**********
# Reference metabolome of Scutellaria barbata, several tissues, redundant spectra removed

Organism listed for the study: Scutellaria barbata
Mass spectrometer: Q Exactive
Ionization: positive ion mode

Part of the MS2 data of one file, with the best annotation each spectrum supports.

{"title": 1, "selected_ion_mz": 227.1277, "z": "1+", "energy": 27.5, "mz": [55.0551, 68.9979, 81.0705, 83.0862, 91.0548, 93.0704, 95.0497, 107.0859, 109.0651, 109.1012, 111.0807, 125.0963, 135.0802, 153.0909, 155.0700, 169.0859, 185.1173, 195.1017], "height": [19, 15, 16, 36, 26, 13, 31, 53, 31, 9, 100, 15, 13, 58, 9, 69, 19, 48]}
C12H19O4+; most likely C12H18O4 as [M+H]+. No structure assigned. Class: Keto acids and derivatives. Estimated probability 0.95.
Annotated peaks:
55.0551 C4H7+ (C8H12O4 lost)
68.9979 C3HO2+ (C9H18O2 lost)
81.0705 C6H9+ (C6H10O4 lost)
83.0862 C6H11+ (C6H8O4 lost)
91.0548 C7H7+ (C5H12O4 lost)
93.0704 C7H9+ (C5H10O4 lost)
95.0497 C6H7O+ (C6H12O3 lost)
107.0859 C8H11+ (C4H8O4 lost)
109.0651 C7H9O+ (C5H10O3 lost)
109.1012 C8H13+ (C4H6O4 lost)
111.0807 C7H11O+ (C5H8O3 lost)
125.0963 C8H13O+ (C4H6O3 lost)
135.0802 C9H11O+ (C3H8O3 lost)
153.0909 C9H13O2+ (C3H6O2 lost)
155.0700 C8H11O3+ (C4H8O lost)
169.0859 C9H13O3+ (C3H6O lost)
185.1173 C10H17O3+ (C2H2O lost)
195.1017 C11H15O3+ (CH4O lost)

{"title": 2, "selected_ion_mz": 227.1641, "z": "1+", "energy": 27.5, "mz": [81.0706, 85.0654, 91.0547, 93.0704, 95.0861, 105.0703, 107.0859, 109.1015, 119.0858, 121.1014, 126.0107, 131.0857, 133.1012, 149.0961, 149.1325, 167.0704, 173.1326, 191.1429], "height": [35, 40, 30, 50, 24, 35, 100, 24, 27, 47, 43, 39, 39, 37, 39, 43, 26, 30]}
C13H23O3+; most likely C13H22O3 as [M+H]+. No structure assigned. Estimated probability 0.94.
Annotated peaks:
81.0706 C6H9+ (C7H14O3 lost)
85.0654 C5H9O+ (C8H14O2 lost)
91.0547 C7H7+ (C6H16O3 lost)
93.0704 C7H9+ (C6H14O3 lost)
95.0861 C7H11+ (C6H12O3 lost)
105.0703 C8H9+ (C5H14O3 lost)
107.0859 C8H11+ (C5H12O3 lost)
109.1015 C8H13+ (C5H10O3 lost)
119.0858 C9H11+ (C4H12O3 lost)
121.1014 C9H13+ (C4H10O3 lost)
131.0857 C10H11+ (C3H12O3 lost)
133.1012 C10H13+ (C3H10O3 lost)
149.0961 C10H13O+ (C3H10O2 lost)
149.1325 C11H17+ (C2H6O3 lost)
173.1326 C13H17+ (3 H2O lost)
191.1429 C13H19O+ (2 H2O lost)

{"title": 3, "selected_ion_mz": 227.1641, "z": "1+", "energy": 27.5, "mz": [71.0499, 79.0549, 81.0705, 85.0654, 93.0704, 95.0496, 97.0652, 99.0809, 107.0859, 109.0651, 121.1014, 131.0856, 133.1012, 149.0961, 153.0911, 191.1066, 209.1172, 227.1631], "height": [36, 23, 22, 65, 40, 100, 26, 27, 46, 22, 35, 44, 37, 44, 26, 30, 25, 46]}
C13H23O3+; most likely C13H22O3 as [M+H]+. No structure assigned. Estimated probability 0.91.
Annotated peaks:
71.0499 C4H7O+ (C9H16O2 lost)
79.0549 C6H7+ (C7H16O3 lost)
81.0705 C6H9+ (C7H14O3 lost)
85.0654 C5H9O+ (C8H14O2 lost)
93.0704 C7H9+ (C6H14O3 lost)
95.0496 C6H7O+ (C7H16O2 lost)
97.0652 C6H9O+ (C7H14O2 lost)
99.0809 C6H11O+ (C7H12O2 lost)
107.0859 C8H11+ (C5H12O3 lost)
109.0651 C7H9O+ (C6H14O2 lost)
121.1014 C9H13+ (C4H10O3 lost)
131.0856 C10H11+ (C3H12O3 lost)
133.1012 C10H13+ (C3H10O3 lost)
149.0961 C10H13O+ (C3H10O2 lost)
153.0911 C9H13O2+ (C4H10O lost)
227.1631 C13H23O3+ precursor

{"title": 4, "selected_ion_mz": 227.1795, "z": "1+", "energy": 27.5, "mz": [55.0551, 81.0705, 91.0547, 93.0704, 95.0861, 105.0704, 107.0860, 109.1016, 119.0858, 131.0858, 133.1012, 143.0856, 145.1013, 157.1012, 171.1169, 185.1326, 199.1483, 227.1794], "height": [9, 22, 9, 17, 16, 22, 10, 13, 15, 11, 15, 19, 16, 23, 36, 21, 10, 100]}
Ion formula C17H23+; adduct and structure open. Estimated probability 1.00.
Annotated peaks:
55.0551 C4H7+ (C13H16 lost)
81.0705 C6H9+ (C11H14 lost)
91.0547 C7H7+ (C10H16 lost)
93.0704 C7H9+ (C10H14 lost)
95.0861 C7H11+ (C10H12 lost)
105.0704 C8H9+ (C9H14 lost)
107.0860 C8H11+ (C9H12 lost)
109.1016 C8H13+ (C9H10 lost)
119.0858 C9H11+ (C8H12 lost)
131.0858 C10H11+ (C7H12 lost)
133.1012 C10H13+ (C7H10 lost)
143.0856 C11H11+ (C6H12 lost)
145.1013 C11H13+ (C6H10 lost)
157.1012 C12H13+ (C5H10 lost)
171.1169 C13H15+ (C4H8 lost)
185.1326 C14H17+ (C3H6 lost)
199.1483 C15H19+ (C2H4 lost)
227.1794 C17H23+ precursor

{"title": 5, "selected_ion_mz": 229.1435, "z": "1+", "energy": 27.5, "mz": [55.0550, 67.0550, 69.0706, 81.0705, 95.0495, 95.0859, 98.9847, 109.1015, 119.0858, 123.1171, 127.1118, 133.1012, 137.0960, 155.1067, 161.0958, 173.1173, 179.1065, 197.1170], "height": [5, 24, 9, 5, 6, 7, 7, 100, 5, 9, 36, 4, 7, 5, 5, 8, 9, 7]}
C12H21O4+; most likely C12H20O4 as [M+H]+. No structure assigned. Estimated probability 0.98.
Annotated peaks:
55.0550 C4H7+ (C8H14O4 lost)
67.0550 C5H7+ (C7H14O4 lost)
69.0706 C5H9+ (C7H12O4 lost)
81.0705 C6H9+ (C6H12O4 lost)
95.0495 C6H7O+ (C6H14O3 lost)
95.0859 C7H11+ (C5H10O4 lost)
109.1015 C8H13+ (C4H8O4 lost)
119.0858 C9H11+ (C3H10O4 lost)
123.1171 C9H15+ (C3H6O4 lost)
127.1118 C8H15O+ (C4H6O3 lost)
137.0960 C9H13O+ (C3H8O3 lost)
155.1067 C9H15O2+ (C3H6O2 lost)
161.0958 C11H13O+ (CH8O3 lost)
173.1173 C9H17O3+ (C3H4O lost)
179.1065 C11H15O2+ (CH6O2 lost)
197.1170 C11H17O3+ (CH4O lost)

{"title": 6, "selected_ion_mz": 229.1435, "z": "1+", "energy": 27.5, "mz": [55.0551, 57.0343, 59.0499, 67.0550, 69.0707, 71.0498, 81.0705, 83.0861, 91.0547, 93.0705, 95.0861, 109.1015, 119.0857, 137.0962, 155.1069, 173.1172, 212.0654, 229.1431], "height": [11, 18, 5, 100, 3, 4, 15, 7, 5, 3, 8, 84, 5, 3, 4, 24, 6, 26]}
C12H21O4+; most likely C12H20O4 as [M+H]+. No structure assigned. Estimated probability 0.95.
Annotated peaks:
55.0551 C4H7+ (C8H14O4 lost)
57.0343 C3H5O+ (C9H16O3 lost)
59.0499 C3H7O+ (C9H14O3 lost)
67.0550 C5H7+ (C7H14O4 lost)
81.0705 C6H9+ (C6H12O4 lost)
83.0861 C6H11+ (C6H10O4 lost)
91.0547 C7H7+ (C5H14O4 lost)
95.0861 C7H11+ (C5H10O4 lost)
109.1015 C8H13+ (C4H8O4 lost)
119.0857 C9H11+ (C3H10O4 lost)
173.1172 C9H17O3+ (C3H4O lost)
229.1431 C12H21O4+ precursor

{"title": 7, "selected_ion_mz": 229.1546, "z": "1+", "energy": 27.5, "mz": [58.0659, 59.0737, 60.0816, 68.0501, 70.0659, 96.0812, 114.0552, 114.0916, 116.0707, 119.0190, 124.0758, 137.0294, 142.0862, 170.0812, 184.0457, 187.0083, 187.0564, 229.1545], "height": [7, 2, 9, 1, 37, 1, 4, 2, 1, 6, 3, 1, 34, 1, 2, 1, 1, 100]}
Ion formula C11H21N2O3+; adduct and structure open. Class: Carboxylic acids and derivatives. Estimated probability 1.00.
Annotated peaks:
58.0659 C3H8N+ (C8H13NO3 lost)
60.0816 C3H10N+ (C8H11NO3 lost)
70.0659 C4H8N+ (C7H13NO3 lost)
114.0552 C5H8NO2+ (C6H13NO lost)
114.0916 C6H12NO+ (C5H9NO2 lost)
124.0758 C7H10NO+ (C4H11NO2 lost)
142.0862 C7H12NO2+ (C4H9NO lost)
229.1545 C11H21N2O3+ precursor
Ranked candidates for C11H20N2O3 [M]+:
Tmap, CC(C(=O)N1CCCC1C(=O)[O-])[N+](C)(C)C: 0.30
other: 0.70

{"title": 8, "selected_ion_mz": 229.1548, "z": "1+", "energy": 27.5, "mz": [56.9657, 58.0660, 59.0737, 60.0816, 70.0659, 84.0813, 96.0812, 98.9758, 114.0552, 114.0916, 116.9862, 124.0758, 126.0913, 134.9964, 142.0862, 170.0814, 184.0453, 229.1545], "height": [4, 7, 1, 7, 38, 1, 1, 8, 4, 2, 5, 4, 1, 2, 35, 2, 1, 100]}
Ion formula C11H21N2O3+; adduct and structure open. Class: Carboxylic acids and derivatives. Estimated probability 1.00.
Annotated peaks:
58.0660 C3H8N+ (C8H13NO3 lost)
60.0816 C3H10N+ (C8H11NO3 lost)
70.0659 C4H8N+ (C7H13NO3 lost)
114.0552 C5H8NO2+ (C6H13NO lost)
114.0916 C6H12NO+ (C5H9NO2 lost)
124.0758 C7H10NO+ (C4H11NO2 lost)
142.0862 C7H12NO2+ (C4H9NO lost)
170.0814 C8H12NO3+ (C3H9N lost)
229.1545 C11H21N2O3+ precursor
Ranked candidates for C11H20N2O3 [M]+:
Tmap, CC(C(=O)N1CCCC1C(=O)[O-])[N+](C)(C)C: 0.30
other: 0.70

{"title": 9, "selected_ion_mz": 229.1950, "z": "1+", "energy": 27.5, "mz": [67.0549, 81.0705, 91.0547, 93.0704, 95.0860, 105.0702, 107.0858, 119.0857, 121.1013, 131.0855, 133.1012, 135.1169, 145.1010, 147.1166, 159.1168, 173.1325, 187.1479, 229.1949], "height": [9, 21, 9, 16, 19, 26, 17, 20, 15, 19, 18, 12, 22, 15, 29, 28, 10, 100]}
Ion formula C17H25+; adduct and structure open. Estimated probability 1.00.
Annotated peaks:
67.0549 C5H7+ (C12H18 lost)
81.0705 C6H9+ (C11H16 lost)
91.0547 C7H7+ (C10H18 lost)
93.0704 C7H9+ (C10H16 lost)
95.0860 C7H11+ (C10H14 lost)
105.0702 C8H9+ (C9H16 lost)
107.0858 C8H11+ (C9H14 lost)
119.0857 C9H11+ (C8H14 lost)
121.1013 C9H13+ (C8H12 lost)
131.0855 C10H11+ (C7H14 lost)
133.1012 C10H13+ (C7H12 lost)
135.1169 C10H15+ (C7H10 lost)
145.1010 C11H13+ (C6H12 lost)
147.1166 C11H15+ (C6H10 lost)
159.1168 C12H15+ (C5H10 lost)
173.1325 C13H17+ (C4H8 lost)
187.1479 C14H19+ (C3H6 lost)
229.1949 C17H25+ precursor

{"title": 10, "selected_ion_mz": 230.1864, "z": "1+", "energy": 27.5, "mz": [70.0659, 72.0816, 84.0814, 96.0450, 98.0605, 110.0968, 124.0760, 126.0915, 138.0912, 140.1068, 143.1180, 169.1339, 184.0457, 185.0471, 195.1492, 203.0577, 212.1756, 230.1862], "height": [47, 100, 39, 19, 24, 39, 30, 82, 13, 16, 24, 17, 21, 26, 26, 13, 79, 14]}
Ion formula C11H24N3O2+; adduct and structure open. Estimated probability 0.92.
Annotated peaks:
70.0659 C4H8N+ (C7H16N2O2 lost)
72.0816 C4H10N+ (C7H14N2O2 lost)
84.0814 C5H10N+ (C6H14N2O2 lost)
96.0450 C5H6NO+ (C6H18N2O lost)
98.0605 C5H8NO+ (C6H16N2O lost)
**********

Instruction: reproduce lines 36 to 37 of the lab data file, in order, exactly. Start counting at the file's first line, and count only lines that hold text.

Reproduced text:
107.0859 C8H11+ (C5H12O3 lost)
109.1015 C8H13+ (C5H10O3 lost)